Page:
A hospital caring for a seriously-ill nine-month-old baby has said it may have to go to court for a decision over whether to keep on treating him.
Babies with Luke's condition rarely survive more than a year
Luke Winston-Jones from Holyhead, Anglesey, has been in hospital most of his life with a rare genetic disorder.
Alder Hey Children's Hospital in Liverpool said there was an "extremely poor outlook" for Luke and his case presented a "real ethical dilemma".
The hospital is taking further specialist advice before making any legal application.
Luke was being treated at Ysbyty Gwynedd in Bangor but was transferred to Alder Hey for tests last week.
His mother Ruth has pleaded with Alder Hey to continue treating Luke, who was born with three holes in his heart.
In a statement, Royal Liverpool Children's Trust said: "Doctors and nurses at the trust have explained to his parents the extremely poor outlook for Luke.
"The trust has already sought expert clinical advice from other major children's hospitals and is today obtaining a further specialist opinion.
"Rare cases such as this present a real ethical dilemma.
"Where there is a significant difference of opinion between paediatric medical specialists and parents, it may be necessary to put all the facts before a court for proper and impartial consideration.
"The trust is actively supporting the parents and will be reviewing the position carefully over the next 48 hours."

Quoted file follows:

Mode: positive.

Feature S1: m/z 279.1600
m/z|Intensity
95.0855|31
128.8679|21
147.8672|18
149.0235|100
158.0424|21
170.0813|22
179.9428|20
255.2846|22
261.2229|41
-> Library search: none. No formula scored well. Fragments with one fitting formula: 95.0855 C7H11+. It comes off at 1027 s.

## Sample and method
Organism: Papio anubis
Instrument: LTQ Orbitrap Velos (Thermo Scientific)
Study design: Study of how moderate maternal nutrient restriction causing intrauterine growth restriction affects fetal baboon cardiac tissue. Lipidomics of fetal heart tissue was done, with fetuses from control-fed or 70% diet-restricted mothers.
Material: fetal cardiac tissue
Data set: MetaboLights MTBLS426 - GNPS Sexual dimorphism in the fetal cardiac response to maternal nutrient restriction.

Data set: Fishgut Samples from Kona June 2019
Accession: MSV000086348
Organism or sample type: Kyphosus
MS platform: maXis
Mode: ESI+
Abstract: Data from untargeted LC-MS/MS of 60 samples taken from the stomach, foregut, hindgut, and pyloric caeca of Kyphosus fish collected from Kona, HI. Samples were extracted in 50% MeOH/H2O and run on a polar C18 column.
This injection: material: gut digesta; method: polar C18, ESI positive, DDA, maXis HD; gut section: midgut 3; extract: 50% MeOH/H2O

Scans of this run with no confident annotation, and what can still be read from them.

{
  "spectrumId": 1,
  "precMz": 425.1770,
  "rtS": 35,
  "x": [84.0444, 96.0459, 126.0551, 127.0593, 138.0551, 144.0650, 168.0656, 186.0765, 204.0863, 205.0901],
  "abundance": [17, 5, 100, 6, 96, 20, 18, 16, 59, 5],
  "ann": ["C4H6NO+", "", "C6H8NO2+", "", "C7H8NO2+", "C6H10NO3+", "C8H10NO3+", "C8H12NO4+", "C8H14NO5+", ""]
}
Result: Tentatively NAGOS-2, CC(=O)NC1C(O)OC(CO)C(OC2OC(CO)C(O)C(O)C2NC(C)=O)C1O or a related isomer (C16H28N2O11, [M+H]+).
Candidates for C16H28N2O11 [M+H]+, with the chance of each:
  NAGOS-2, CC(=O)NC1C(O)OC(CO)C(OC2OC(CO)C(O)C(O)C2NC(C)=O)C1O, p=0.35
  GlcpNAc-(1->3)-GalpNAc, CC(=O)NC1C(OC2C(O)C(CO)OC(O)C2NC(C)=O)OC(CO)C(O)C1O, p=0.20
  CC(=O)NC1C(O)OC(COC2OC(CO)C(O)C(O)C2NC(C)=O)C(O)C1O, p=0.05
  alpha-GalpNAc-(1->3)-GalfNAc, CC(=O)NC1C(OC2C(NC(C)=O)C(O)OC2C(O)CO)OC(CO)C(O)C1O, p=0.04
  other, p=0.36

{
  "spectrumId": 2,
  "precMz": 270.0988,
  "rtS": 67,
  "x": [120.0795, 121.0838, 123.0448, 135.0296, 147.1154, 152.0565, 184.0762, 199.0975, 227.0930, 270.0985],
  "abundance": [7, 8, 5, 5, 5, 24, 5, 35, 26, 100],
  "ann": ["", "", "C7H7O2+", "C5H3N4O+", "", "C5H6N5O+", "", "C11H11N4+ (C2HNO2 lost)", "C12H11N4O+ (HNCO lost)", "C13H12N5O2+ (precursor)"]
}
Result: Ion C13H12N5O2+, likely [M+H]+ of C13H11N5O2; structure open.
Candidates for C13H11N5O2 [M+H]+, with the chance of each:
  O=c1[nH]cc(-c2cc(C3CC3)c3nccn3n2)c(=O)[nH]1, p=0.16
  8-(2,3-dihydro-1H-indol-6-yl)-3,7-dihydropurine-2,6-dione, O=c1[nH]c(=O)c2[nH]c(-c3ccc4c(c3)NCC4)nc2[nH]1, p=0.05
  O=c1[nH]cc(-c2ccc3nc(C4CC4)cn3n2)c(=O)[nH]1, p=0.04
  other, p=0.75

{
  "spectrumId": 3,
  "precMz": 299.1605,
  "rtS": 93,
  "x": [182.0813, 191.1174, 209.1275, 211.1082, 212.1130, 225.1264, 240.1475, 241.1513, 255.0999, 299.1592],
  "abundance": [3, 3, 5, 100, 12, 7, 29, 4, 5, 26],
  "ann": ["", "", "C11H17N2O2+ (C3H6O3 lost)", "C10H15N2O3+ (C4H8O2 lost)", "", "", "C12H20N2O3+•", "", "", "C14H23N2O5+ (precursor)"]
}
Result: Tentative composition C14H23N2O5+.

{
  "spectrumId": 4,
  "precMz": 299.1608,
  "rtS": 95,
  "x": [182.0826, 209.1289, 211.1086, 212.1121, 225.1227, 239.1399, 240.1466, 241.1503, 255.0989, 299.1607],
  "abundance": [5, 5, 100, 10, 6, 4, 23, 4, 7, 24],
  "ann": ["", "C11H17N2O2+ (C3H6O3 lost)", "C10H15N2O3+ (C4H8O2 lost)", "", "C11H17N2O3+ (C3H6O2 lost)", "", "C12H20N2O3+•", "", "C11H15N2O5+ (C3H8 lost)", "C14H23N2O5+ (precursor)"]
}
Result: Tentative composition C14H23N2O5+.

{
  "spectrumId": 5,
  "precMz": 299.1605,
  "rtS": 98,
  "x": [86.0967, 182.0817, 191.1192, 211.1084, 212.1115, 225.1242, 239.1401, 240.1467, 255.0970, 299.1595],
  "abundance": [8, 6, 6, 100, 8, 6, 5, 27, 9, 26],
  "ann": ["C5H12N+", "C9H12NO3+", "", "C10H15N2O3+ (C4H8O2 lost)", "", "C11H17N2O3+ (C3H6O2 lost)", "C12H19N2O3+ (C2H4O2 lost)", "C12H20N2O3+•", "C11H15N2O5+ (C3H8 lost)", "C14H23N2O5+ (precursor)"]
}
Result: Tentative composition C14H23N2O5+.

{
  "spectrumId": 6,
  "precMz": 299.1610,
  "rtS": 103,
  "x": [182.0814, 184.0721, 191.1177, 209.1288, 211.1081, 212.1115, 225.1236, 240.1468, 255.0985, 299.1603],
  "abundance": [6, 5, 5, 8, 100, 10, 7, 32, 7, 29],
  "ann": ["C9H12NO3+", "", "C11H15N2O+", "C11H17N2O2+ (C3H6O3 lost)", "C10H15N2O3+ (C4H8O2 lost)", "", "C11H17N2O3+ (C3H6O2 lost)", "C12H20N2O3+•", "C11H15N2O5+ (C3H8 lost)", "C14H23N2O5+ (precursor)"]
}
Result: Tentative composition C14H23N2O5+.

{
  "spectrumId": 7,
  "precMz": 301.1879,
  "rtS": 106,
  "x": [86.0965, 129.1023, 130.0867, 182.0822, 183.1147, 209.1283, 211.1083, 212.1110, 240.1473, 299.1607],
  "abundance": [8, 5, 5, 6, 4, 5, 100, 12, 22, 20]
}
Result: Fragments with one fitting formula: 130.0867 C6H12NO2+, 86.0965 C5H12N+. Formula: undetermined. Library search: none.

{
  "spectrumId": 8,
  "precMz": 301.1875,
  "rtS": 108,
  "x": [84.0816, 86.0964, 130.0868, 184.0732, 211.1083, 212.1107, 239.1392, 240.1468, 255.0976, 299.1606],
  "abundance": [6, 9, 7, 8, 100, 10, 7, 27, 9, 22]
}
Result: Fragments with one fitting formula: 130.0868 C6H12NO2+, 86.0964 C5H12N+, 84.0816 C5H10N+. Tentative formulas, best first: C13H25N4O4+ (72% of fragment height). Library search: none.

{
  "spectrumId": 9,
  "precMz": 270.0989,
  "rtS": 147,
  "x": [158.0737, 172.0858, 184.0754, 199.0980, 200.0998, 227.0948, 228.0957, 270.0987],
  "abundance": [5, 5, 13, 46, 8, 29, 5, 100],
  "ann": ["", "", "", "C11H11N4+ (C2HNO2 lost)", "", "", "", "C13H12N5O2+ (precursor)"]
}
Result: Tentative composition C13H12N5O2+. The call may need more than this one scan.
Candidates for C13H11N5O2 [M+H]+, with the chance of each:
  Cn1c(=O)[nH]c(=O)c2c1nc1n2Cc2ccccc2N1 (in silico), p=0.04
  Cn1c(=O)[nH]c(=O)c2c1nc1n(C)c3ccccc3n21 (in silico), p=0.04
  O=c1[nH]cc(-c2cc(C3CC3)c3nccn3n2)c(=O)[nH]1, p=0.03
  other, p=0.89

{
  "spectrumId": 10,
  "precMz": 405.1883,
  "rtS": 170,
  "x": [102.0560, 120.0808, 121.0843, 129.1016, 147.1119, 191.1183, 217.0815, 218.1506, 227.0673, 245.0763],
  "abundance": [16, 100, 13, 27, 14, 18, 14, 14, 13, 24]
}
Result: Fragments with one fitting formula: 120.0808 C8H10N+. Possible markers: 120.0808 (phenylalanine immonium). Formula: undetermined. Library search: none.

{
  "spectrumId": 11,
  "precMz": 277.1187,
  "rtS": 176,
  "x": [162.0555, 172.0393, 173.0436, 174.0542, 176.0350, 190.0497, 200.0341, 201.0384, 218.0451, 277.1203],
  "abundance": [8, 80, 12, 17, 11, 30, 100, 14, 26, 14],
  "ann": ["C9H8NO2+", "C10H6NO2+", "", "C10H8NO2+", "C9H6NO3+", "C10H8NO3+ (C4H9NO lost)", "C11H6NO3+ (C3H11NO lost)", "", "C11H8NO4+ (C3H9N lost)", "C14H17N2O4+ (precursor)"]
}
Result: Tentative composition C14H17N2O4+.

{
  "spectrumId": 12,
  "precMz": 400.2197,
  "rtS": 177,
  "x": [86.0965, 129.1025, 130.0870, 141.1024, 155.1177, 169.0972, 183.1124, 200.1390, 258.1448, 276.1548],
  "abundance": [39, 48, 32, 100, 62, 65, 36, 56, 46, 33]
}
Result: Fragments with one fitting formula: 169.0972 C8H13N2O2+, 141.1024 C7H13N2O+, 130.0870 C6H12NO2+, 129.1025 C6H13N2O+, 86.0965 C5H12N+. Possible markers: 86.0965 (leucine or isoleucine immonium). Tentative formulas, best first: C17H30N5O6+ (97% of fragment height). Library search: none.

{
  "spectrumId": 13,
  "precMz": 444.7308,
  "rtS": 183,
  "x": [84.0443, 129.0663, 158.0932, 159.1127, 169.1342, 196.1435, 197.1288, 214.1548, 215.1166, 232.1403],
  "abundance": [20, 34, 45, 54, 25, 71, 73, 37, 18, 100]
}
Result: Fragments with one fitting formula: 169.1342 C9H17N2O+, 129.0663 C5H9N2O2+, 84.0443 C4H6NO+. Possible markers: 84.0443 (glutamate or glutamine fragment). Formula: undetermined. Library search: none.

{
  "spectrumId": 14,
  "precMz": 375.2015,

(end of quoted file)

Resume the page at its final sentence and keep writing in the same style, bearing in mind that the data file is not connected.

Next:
In July, Ysbyty Gwynedd deferred a planned application to the High Court over "direction" on how to treat Luke and whether they must continue to treat him.
Ms Winston-Jones had accused health officials of "playing God" with her son and has pleaded with staff at both Bangor and Liverpool to continue to keep Luke alive.
Luke's mother Ruth says she won't give up
She has contacted supporters of her cause - including the Duchess of York - to get their help.
Luke suffers from Edwards Syndrome, also known as Trisomy 18.
Babies born with the disease have an average life span of less than two months with fewer than 10% surviving more than a year.
Sufferers appear thin and frail, they fail to grow properly and have difficulty feeding.
Ms Winston-Jones, who is separated and has two other children Andrew, 12, and Sophie, seven, has previously said she would treat Luke at home if a court order to withdraw hospital treatment was granted.
Last week, a judge ruled doctors should not resuscitate a baby born very prematurely if she stopped breathing.
Charlotte Wyatt was born weighing just one pound with serious heart and lung problems.
Her parents had argued doctors should revive her if necessary.
But Mr Justice Hedley sided with Portsmouth Hospitals NHS Trust, which had said her quality of life would be so poor she should not be treated.